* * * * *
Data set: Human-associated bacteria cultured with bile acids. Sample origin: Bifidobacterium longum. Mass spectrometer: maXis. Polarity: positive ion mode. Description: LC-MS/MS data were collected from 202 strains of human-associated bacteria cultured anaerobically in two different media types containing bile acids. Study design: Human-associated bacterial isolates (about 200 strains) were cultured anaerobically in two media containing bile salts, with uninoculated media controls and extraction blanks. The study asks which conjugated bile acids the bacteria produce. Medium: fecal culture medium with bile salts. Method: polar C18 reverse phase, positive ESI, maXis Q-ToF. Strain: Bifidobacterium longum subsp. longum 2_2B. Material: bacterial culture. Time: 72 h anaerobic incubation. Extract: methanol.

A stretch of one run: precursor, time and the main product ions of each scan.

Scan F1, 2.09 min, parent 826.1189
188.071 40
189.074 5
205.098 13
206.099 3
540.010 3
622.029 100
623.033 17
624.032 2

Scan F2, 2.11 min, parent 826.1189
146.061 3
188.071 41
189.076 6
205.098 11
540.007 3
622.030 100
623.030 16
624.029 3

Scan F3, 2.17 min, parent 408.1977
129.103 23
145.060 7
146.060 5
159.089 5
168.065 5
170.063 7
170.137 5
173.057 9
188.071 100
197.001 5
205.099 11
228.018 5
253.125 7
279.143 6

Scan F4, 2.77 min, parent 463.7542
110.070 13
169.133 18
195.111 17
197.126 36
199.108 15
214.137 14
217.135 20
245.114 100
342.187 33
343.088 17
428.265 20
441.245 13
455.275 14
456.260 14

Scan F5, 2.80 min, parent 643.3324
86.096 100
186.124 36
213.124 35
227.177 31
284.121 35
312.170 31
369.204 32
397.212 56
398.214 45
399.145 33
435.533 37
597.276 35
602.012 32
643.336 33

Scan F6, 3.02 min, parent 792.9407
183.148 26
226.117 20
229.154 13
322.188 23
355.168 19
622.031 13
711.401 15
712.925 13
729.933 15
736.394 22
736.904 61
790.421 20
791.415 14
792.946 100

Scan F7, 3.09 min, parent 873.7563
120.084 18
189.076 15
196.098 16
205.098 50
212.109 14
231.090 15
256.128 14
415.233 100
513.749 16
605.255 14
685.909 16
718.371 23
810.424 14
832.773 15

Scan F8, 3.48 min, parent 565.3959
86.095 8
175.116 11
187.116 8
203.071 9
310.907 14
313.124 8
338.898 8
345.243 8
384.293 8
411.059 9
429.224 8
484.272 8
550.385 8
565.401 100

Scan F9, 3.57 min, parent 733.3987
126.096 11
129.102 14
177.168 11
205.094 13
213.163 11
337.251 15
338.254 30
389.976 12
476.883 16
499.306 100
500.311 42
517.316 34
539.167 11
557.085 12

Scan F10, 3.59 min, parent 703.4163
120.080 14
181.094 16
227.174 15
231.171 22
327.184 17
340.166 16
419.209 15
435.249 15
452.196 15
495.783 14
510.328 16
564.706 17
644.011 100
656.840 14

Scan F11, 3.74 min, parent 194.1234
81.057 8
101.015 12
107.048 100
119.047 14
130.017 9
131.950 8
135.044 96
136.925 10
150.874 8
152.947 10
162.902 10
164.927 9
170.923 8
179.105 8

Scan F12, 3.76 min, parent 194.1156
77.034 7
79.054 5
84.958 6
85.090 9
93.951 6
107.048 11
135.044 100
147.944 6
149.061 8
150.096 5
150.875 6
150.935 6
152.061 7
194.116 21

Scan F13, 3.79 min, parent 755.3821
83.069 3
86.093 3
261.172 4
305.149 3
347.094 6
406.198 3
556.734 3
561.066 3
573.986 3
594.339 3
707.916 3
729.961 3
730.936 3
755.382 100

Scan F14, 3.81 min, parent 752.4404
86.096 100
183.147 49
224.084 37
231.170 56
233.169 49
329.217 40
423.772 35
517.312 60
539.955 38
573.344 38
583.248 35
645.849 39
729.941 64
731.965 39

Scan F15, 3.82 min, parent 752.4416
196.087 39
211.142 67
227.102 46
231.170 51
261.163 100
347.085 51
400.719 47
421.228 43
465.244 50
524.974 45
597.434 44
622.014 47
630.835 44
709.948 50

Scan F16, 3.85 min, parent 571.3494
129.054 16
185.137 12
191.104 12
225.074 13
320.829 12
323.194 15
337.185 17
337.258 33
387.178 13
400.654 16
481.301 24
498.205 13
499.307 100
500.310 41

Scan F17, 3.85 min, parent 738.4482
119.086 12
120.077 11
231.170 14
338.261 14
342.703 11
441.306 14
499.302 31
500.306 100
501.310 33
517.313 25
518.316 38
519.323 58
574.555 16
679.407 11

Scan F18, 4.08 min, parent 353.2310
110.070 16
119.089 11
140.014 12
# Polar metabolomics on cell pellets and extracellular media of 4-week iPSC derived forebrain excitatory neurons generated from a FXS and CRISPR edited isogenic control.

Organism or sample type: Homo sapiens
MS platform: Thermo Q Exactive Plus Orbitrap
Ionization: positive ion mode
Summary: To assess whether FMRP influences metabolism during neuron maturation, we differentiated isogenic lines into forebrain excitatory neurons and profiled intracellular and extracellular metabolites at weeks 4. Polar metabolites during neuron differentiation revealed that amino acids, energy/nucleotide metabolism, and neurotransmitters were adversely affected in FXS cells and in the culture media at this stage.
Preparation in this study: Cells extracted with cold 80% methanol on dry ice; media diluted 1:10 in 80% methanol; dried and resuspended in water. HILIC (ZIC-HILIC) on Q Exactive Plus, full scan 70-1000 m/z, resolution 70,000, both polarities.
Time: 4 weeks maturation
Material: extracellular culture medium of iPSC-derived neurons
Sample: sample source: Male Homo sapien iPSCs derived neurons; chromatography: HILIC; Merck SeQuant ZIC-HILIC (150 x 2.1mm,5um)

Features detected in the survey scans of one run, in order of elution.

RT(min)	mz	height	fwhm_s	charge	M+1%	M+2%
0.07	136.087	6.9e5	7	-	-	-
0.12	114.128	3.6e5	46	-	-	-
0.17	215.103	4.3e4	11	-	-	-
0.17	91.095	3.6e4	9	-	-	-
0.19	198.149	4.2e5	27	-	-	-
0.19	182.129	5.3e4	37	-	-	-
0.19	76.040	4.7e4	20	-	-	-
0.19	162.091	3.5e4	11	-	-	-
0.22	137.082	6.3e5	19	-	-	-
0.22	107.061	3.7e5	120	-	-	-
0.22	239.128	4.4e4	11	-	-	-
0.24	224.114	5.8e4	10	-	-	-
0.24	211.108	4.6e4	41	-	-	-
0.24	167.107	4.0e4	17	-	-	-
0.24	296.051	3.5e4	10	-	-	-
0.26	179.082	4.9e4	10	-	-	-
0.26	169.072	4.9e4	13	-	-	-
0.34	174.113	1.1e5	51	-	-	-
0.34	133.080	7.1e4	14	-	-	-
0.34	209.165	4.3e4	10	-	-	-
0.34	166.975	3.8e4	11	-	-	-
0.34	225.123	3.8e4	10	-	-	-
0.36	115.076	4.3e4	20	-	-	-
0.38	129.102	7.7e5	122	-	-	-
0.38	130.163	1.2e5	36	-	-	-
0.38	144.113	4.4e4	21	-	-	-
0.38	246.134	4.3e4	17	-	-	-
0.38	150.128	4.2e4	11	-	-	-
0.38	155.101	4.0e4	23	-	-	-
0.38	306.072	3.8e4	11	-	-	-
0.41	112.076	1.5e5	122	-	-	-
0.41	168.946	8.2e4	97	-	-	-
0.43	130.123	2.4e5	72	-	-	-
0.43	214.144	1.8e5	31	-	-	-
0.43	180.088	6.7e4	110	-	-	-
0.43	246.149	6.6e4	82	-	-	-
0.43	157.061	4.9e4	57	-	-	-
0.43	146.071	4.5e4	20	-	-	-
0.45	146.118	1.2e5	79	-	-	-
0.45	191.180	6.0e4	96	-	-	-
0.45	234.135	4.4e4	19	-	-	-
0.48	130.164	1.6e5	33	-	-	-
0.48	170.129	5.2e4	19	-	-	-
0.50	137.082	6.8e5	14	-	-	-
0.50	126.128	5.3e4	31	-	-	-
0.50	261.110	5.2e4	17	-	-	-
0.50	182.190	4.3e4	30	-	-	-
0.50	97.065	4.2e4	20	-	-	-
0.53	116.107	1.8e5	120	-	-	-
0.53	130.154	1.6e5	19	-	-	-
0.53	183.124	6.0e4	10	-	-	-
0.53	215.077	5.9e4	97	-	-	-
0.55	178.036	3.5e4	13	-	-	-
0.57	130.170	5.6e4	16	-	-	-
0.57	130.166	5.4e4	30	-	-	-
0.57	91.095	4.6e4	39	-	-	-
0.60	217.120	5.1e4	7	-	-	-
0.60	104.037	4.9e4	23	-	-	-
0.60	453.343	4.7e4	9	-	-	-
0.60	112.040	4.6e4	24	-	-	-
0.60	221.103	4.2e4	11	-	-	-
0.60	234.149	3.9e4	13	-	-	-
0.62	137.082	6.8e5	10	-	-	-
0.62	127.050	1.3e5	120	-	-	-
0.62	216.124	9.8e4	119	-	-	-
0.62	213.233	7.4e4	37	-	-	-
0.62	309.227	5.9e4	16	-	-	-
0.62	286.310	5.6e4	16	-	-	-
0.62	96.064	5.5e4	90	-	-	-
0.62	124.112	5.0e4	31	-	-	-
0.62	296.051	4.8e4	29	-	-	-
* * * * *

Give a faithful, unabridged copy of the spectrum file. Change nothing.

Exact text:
Data set: Human-associated bacteria cultured with bile acids. Sample origin: Bifidobacterium longum. Mass spectrometer: maXis. Polarity: positive ion mode. Description: LC-MS/MS data were collected from 202 strains of human-associated bacteria cultured anaerobically in two different media types containing bile acids. Study design: Human-associated bacterial isolates (about 200 strains) were cultured anaerobically in two media containing bile salts, with uninoculated media controls and extraction blanks. The study asks which conjugated bile acids the bacteria produce. Medium: fecal culture medium with bile salts. Method: polar C18 reverse phase, positive ESI, maXis Q-ToF. Strain: Bifidobacterium longum subsp. longum 2_2B. Material: bacterial culture. Time: 72 h anaerobic incubation. Extract: methanol.

A stretch of one run: precursor, time and the main product ions of each scan.

Scan F1, 2.09 min, parent 826.1189
188.071 40
189.074 5
205.098 13
206.099 3
540.010 3
622.029 100
623.033 17
624.032 2

Scan F2, 2.11 min, parent 826.1189
146.061 3
188.071 41
189.076 6
205.098 11
540.007 3
622.030 100
623.030 16
624.029 3

Scan F3, 2.17 min, parent 408.1977
129.103 23
145.060 7
146.060 5
159.089 5
168.065 5
170.063 7
170.137 5
173.057 9
188.071 100
197.001 5
205.099 11
228.018 5
253.125 7
279.143 6

Scan F4, 2.77 min, parent 463.7542
110.070 13
169.133 18
195.111 17
197.126 36
199.108 15
214.137 14
217.135 20
245.114 100
342.187 33
343.088 17
428.265 20
441.245 13
455.275 14
456.260 14

Scan F5, 2.80 min, parent 643.3324
86.096 100
186.124 36
213.124 35
227.177 31
284.121 35
312.170 31
369.204 32
397.212 56
398.214 45
399.145 33
435.533 37
597.276 35
602.012 32
643.336 33

Scan F6, 3.02 min, parent 792.9407
183.148 26
226.117 20
229.154 13
322.188 23
355.168 19
622.031 13
711.401 15
712.925 13
729.933 15
736.394 22
736.904 61
790.421 20
791.415 14
792.946 100

Scan F7, 3.09 min, parent 873.7563
120.084 18
189.076 15
196.098 16
205.098 50
212.109 14
231.090 15
256.128 14
415.233 100
513.749 16
605.255 14
685.909 16
718.371 23
810.424 14
832.773 15

Scan F8, 3.48 min, parent 565.3959
86.095 8
175.116 11
187.116 8
203.071 9
310.907 14
313.124 8
338.898 8
345.243 8
384.293 8
411.059 9
429.224 8
484.272 8
550.385 8
565.401 100

Scan F9, 3.57 min, parent 733.3987
126.096 11
129.102 14
177.168 11
205.094 13
213.163 11
337.251 15
338.254 30
389.976 12
476.883 16
499.306 100
500.311 42
517.316 34
539.167 11
557.085 12

Scan F10, 3.59 min, parent 703.4163
120.080 14
181.094 16
227.174 15
231.171 22
327.184 17
340.166 16
419.209 15
435.249 15
452.196 15
495.783 14
510.328 16
564.706 17
644.011 100
656.840 14

Scan F11, 3.74 min, parent 194.1234
81.057 8
101.015 12
107.048 100
119.047 14
130.017 9
131.950 8
135.044 96
136.925 10
150.874 8
152.947 10
162.902 10
164.927 9
170.923 8
179.105 8

Scan F12, 3.76 min, parent 194.1156
77.034 7
79.054 5
84.958 6
85.090 9
93.951 6
107.048 11
135.044 100
147.944 6
149.061 8
150.096 5
150.875 6
150.935 6
152.061 7
194.116 21

Scan F13, 3.79 min, parent 755.3821
83.069 3
86.093 3
261.172 4
305.149 3
347.094 6
406.198 3
556.734 3
561.066 3
573.986 3
594.339 3
707.916 3
729.961 3
730.936 3
755.382 100

Scan F14, 3.81 min, parent 752.4404
86.096 100
183.147 49
224.084 37
231.170 56
233.169 49
329.217 40
423.772 35
517.312 60
539.955 38
573.344 38
583.248 35
645.849 39
729.941 64
731.965 39

Scan F15, 3.82 min, parent 752.4416
196.087 39
211.142 67
227.102 46
231.170 51
261.163 100
347.085 51
400.719 47
421.228 43
465.244 50
524.974 45
597.434 44
622.014 47
630.835 44
709.948 50

Scan F16, 3.85 min, parent 571.3494
129.054 16
185.137 12
191.104 12
225.074 13
320.829 12
323.194 15
337.185 17
337.258 33
387.178 13
400.654 16
481.301 24
498.205 13
499.307 100
500.310 41

Scan F17, 3.85 min, parent 738.4482
119.086 12
120.077 11
231.170 14
338.261 14
342.703 11
441.306 14
499.302 31
500.306 100
501.310 33
517.313 25
518.316 38
519.323 58
574.555 16
679.407 11

Scan F18, 4.08 min, parent 353.2310
110.070 16
119.089 11
140.014 12
# Polar metabolomics on cell pellets and extracellular media of 4-week iPSC derived forebrain excitatory neurons generated from a FXS and CRISPR edited isogenic control.

Organism or sample type: Homo sapiens
MS platform: Thermo Q Exactive Plus Orbitrap
Ionization: positive ion mode
Summary: To assess whether FMRP influences metabolism during neuron maturation, we differentiated isogenic lines into forebrain excitatory neurons and profiled intracellular and extracellular metabolites at weeks 4. Polar metabolites during neuron differentiation revealed that amino acids, energy/nucleotide metabolism, and neurotransmitters were adversely affected in FXS cells and in the culture media at this stage.
Preparation in this study: Cells extracted with cold 80% methanol on dry ice; media diluted 1:10 in 80% methanol; dried and resuspended in water. HILIC (ZIC-HILIC) on Q Exactive Plus, full scan 70-1000 m/z, resolution 70,000, both polarities.
Time: 4 weeks maturation
Material: extracellular culture medium of iPSC-derived neurons
Sample: sample source: Male Homo sapien iPSCs derived neurons; chromatography: HILIC; Merck SeQuant ZIC-HILIC (150 x 2.1mm,5um)

Features detected in the survey scans of one run, in order of elution.

RT(min)	mz	height	fwhm_s	charge	M+1%	M+2%
0.07	136.087	6.9e5	7	-	-	-
0.12	114.128	3.6e5	46	-	-	-
0.17	215.103	4.3e4	11	-	-	-
0.17	91.095	3.6e4	9	-	-	-
0.19	198.149	4.2e5	27	-	-	-
0.19	182.129	5.3e4	37	-	-	-
0.19	76.040	4.7e4	20	-	-	-
0.19	162.091	3.5e4	11	-	-	-
0.22	137.082	6.3e5	19	-	-	-
0.22	107.061	3.7e5	120	-	-	-
0.22	239.128	4.4e4	11	-	-	-
0.24	224.114	5.8e4	10	-	-	-
0.24	211.108	4.6e4	41	-	-	-
0.24	167.107	4.0e4	17	-	-	-
0.24	296.051	3.5e4	10	-	-	-
0.26	179.082	4.9e4	10	-	-	-
0.26	169.072	4.9e4	13	-	-	-
0.34	174.113	1.1e5	51	-	-	-
0.34	133.080	7.1e4	14	-	-	-
0.34	209.165	4.3e4	10	-	-	-
0.34	166.975	3.8e4	11	-	-	-
0.34	225.123	3.8e4	10	-	-	-
0.36	115.076	4.3e4	20	-	-	-
0.38	129.102	7.7e5	122	-	-	-
0.38	130.163	1.2e5	36	-	-	-
0.38	144.113	4.4e4	21	-	-	-
0.38	246.134	4.3e4	17	-	-	-
0.38	150.128	4.2e4	11	-	-	-
0.38	155.101	4.0e4	23	-	-	-
0.38	306.072	3.8e4	11	-	-	-
0.41	112.076	1.5e5	122	-	-	-
0.41	168.946	8.2e4	97	-	-	-
0.43	130.123	2.4e5	72	-	-	-
0.43	214.144	1.8e5	31	-	-	-
0.43	180.088	6.7e4	110	-	-	-
0.43	246.149	6.6e4	82	-	-	-
0.43	157.061	4.9e4	57	-	-	-
0.43	146.071	4.5e4	20	-	-	-
0.45	146.118	1.2e5	79	-	-	-
0.45	191.180	6.0e4	96	-	-	-
0.45	234.135	4.4e4	19	-	-	-
0.48	130.164	1.6e5	33	-	-	-
0.48	170.129	5.2e4	19	-	-	-
0.50	137.082	6.8e5	14	-	-	-
0.50	126.128	5.3e4	31	-	-	-
0.50	261.110	5.2e4	17	-	-	-
0.50	182.190	4.3e4	30	-	-	-
0.50	97.065	4.2e4	20	-	-	-
0.53	116.107	1.8e5	120	-	-	-
0.53	130.154	1.6e5	19	-	-	-
0.53	183.124	6.0e4	10	-	-	-
0.53	215.077	5.9e4	97	-	-	-
0.55	178.036	3.5e4	13	-	-	-
0.57	130.170	5.6e4	16	-	-	-
0.57	130.166	5.4e4	30	-	-	-
0.57	91.095	4.6e4	39	-	-	-
0.60	217.120	5.1e4	7	-	-	-
0.60	104.037	4.9e4	23	-	-	-
0.60	453.343	4.7e4	9	-	-	-
0.60	112.040	4.6e4	24	-	-	-
0.60	221.103	4.2e4	11	-	-	-
0.60	234.149	3.9e4	13	-	-	-
0.62	137.082	6.8e5	10	-	-	-
0.62	127.050	1.3e5	120	-	-	-
0.62	216.124	9.8e4	119	-	-	-
0.62	213.233	7.4e4	37	-	-	-
0.62	309.227	5.9e4	16	-	-	-
0.62	286.310	5.6e4	16	-	-	-
0.62	96.064	5.5e4	90	-	-	-
0.62	124.112	5.0e4	31	-	-	-
0.62	296.051	4.8e4	29	-	-	-